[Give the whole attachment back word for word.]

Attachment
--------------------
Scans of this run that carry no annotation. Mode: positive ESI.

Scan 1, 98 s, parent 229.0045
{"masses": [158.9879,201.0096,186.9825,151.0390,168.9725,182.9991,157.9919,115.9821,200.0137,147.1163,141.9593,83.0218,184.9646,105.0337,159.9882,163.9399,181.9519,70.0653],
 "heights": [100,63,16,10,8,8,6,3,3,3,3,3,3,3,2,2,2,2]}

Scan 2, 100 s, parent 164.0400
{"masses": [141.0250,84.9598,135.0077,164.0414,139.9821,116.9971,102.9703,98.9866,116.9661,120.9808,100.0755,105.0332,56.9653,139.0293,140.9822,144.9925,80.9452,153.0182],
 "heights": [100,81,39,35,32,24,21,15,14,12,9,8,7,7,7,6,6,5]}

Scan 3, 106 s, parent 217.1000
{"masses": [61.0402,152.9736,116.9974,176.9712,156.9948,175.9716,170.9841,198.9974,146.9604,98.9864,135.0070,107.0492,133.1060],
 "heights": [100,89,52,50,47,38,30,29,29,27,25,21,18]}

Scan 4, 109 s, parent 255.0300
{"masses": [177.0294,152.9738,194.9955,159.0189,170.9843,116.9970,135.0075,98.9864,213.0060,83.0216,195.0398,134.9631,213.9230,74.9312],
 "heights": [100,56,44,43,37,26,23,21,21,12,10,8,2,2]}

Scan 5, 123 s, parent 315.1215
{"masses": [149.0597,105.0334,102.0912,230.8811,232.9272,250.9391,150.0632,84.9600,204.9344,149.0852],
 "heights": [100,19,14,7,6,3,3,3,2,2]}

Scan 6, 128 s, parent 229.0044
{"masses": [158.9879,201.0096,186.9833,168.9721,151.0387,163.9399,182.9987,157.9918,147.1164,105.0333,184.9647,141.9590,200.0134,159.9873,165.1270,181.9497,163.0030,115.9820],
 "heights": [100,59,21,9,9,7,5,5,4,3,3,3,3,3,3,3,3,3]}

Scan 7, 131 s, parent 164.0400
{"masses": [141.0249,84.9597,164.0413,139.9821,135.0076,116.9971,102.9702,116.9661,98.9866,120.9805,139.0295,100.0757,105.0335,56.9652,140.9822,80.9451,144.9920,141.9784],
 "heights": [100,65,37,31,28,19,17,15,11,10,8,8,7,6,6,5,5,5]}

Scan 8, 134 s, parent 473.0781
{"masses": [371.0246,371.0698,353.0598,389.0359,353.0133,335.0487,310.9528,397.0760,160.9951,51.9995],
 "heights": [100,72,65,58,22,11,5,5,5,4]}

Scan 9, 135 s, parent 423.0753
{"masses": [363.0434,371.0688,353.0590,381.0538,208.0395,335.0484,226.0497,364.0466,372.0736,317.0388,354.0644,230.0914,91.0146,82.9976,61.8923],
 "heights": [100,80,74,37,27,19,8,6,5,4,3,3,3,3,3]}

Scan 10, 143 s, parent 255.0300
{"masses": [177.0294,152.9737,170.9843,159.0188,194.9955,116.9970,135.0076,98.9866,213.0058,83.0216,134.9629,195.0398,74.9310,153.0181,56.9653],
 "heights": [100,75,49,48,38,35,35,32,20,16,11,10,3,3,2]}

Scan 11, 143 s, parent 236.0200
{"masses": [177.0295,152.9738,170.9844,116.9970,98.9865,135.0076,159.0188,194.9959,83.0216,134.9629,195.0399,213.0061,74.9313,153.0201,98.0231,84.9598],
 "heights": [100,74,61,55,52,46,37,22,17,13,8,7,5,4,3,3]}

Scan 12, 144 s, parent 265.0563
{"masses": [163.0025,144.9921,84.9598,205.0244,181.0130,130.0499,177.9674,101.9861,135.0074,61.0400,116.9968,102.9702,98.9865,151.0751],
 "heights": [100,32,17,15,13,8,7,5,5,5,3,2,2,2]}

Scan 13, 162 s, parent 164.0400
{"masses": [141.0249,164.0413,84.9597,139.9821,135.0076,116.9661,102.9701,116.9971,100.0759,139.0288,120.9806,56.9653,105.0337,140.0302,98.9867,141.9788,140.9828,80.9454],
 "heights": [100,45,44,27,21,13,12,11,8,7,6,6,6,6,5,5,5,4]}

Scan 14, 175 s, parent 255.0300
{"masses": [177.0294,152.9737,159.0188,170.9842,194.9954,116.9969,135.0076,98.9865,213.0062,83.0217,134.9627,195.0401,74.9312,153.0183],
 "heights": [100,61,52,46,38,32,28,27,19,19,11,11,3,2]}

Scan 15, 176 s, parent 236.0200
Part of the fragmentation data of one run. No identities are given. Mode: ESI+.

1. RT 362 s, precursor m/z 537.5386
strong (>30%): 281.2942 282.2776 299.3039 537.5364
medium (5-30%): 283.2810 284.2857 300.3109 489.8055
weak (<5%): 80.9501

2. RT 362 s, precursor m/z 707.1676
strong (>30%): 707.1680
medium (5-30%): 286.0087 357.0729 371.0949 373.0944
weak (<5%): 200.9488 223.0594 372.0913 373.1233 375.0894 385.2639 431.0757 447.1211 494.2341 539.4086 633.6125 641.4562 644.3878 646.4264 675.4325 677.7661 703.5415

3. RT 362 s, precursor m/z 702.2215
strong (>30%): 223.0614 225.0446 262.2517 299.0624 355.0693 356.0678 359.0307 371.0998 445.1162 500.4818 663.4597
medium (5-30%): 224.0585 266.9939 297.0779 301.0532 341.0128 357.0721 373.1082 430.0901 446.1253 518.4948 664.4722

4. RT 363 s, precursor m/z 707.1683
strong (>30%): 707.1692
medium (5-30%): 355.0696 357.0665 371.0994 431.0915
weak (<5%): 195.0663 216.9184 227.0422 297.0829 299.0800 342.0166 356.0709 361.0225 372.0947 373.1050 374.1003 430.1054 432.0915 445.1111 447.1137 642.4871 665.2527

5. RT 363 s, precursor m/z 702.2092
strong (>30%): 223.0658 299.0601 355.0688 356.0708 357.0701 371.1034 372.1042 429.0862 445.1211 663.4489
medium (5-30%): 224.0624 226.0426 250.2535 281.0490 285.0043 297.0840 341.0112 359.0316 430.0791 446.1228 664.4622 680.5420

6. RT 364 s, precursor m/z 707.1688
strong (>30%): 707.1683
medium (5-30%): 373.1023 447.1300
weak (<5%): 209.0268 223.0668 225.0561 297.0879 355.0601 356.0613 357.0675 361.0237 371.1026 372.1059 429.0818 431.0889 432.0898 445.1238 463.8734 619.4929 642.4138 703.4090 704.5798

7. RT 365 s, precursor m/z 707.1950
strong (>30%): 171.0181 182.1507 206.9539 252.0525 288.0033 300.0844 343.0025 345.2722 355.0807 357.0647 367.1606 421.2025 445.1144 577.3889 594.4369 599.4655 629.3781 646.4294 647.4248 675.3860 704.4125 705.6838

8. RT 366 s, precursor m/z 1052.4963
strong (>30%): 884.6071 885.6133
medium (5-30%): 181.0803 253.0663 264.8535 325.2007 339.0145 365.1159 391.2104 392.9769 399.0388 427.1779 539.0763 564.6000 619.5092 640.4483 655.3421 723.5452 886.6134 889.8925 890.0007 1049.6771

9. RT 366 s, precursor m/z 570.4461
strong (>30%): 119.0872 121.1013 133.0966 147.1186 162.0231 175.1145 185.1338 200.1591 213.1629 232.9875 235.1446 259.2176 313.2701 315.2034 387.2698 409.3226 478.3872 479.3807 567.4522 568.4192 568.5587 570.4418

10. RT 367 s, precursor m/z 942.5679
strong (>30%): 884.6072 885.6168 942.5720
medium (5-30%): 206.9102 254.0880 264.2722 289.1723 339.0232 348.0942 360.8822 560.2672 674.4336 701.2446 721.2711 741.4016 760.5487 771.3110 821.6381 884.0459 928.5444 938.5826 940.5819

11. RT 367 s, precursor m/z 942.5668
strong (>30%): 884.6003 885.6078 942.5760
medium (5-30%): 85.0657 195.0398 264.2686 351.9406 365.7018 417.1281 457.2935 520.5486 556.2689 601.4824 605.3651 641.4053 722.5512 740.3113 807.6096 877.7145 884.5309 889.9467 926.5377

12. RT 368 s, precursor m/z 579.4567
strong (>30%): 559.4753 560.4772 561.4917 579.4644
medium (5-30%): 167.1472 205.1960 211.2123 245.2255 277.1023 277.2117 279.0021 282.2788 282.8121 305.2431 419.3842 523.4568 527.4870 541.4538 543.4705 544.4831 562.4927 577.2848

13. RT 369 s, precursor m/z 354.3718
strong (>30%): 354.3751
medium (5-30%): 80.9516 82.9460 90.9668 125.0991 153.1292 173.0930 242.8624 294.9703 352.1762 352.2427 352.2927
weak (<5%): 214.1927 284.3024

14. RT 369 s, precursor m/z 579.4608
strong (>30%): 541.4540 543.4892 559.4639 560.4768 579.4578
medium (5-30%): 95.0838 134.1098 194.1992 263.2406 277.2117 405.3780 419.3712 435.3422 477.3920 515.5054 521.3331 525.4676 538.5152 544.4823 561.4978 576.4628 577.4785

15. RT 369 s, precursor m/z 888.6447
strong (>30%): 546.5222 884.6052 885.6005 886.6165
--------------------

Scans of this run that carry no annotation. Mode: positive ESI.

Scan 1, 98 s, parent 229.0045
{"masses": [158.9879,201.0096,186.9825,151.0390,168.9725,182.9991,157.9919,115.9821,200.0137,147.1163,141.9593,83.0218,184.9646,105.0337,159.9882,163.9399,181.9519,70.0653],
 "heights": [100,63,16,10,8,8,6,3,3,3,3,3,3,3,2,2,2,2]}

Scan 2, 100 s, parent 164.0400
{"masses": [141.0250,84.9598,135.0077,164.0414,139.9821,116.9971,102.9703,98.9866,116.9661,120.9808,100.0755,105.0332,56.9653,139.0293,140.9822,144.9925,80.9452,153.0182],
 "heights": [100,81,39,35,32,24,21,15,14,12,9,8,7,7,7,6,6,5]}

Scan 3, 106 s, parent 217.1000
{"masses": [61.0402,152.9736,116.9974,176.9712,156.9948,175.9716,170.9841,198.9974,146.9604,98.9864,135.0070,107.0492,133.1060],
 "heights": [100,89,52,50,47,38,30,29,29,27,25,21,18]}

Scan 4, 109 s, parent 255.0300
{"masses": [177.0294,152.9738,194.9955,159.0189,170.9843,116.9970,135.0075,98.9864,213.0060,83.0216,195.0398,134.9631,213.9230,74.9312],
 "heights": [100,56,44,43,37,26,23,21,21,12,10,8,2,2]}

Scan 5, 123 s, parent 315.1215
{"masses": [149.0597,105.0334,102.0912,230.8811,232.9272,250.9391,150.0632,84.9600,204.9344,149.0852],
 "heights": [100,19,14,7,6,3,3,3,2,2]}

Scan 6, 128 s, parent 229.0044
{"masses": [158.9879,201.0096,186.9833,168.9721,151.0387,163.9399,182.9987,157.9918,147.1164,105.0333,184.9647,141.9590,200.0134,159.9873,165.1270,181.9497,163.0030,115.9820],
 "heights": [100,59,21,9,9,7,5,5,4,3,3,3,3,3,3,3,3,3]}

Scan 7, 131 s, parent 164.0400
{"masses": [141.0249,84.9597,164.0413,139.9821,135.0076,116.9971,102.9702,116.9661,98.9866,120.9805,139.0295,100.0757,105.0335,56.9652,140.9822,80.9451,144.9920,141.9784],
 "heights": [100,65,37,31,28,19,17,15,11,10,8,8,7,6,6,5,5,5]}

Scan 8, 134 s, parent 473.0781
{"masses": [371.0246,371.0698,353.0598,389.0359,353.0133,335.0487,310.9528,397.0760,160.9951,51.9995],
 "heights": [100,72,65,58,22,11,5,5,5,4]}

Scan 9, 135 s, parent 423.0753
{"masses": [363.0434,371.0688,353.0590,381.0538,208.0395,335.0484,226.0497,364.0466,372.0736,317.0388,354.0644,230.0914,91.0146,82.9976,61.8923],
 "heights": [100,80,74,37,27,19,8,6,5,4,3,3,3,3,3]}

Scan 10, 143 s, parent 255.0300
{"masses": [177.0294,152.9737,170.9843,159.0188,194.9955,116.9970,135.0076,98.9866,213.0058,83.0216,134.9629,195.0398,74.9310,153.0181,56.9653],
 "heights": [100,75,49,48,38,35,35,32,20,16,11,10,3,3,2]}

Scan 11, 143 s, parent 236.0200
{"masses": [177.0295,152.9738,170.9844,116.9970,98.9865,135.0076,159.0188,194.9959,83.0216,134.9629,195.0399,213.0061,74.9313,153.0201,98.0231,84.9598],
 "heights": [100,74,61,55,52,46,37,22,17,13,8,7,5,4,3,3]}

Scan 12, 144 s, parent 265.0563
{"masses": [163.0025,144.9921,84.9598,205.0244,181.0130,130.0499,177.9674,101.9861,135.0074,61.0400,116.9968,102.9702,98.9865,151.0751],
 "heights": [100,32,17,15,13,8,7,5,5,5,3,2,2,2]}

Scan 13, 162 s, parent 164.0400
{"masses": [141.0249,164.0413,84.9597,139.9821,135.0076,116.9661,102.9701,116.9971,100.0759,139.0288,120.9806,56.9653,105.0337,140.0302,98.9867,141.9788,140.9828,80.9454],
 "heights": [100,45,44,27,21,13,12,11,8,7,6,6,6,6,5,5,5,4]}

Scan 14, 175 s, parent 255.0300
{"masses": [177.0294,152.9737,159.0188,170.9842,194.9954,116.9969,135.0076,98.9865,213.0062,83.0217,134.9627,195.0401,74.9312,153.0183],
 "heights": [100,61,52,46,38,32,28,27,19,19,11,11,3,2]}

Scan 15, 176 s, parent 236.0200
Part of the fragmentation data of one run. No identities are given. Mode: ESI+.

1. RT 362 s, precursor m/z 537.5386
strong (>30%): 281.2942 282.2776 299.3039 537.5364
medium (5-30%): 283.2810 284.2857 300.3109 489.8055
weak (<5%): 80.9501

2. RT 362 s, precursor m/z 707.1676
strong (>30%): 707.1680
medium (5-30%): 286.0087 357.0729 371.0949 373.0944
weak (<5%): 200.9488 223.0594 372.0913 373.1233 375.0894 385.2639 431.0757 447.1211 494.2341 539.4086 633.6125 641.4562 644.3878 646.4264 675.4325 677.7661 703.5415

3. RT 362 s, precursor m/z 702.2215
strong (>30%): 223.0614 225.0446 262.2517 299.0624 355.0693 356.0678 359.0307 371.0998 445.1162 500.4818 663.4597
medium (5-30%): 224.0585 266.9939 297.0779 301.0532 341.0128 357.0721 373.1082 430.0901 446.1253 518.4948 664.4722

4. RT 363 s, precursor m/z 707.1683
strong (>30%): 707.1692
medium (5-30%): 355.0696 357.0665 371.0994 431.0915
weak (<5%): 195.0663 216.9184 227.0422 297.0829 299.0800 342.0166 356.0709 361.0225 372.0947 373.1050 374.1003 430.1054 432.0915 445.1111 447.1137 642.4871 665.2527

5. RT 363 s, precursor m/z 702.2092
strong (>30%): 223.0658 299.0601 355.0688 356.0708 357.0701 371.1034 372.1042 429.0862 445.1211 663.4489
medium (5-30%): 224.0624 226.0426 250.2535 281.0490 285.0043 297.0840 341.0112 359.0316 430.0791 446.1228 664.4622 680.5420

6. RT 364 s, precursor m/z 707.1688
strong (>30%): 707.1683
medium (5-30%): 373.1023 447.1300
weak (<5%): 209.0268 223.0668 225.0561 297.0879 355.0601 356.0613 357.0675 361.0237 371.1026 372.1059 429.0818 431.0889 432.0898 445.1238 463.8734 619.4929 642.4138 703.4090 704.5798

7. RT 365 s, precursor m/z 707.1950
strong (>30%): 171.0181 182.1507 206.9539 252.0525 288.0033 300.0844 343.0025 345.2722 355.0807 357.0647 367.1606 421.2025 445.1144 577.3889 594.4369 599.4655 629.3781 646.4294 647.4248 675.3860 704.4125 705.6838

8. RT 366 s, precursor m/z 1052.4963
strong (>30%): 884.6071 885.6133
medium (5-30%): 181.0803 253.0663 264.8535 325.2007 339.0145 365.1159 391.2104 392.9769 399.0388 427.1779 539.0763 564.6000 619.5092 640.4483 655.3421 723.5452 886.6134 889.8925 890.0007 1049.6771

9. RT 366 s, precursor m/z 570.4461
strong (>30%): 119.0872 121.1013 133.0966 147.1186 162.0231 175.1145 185.1338 200.1591 213.1629 232.9875 235.1446 259.2176 313.2701 315.2034 387.2698 409.3226 478.3872 479.3807 567.4522 568.4192 568.5587 570.4418

10. RT 367 s, precursor m/z 942.5679
strong (>30%): 884.6072 885.6168 942.5720
medium (5-30%): 206.9102 254.0880 264.2722 289.1723 339.0232 348.0942 360.8822 560.2672 674.4336 701.2446 721.2711 741.4016 760.5487 771.3110 821.6381 884.0459 928.5444 938.5826 940.5819

11. RT 367 s, precursor m/z 942.5668
strong (>30%): 884.6003 885.6078 942.5760
medium (5-30%): 85.0657 195.0398 264.2686 351.9406 365.7018 417.1281 457.2935 520.5486 556.2689 601.4824 605.3651 641.4053 722.5512 740.3113 807.6096 877.7145 884.5309 889.9467 926.5377

12. RT 368 s, precursor m/z 579.4567
strong (>30%): 559.4753 560.4772 561.4917 579.4644
medium (5-30%): 167.1472 205.1960 211.2123 245.2255 277.1023 277.2117 279.0021 282.2788 282.8121 305.2431 419.3842 523.4568 527.4870 541.4538 543.4705 544.4831 562.4927 577.2848

13. RT 369 s, precursor m/z 354.3718
strong (>30%): 354.3751
medium (5-30%): 80.9516 82.9460 90.9668 125.0991 153.1292 173.0930 242.8624 294.9703 352.1762 352.2427 352.2927
weak (<5%): 214.1927 284.3024

14. RT 369 s, precursor m/z 579.4608
strong (>30%): 541.4540 543.4892 559.4639 560.4768 579.4578
medium (5-30%): 95.0838 134.1098 194.1992 263.2406 277.2117 405.3780 419.3712 435.3422 477.3920 515.5054 521.3331 525.4676 538.5152 544.4823 561.4978 576.4628 577.4785

15. RT 369 s, precursor m/z 888.6447
strong (>30%): 546.5222 884.6052 885.6005 886.6165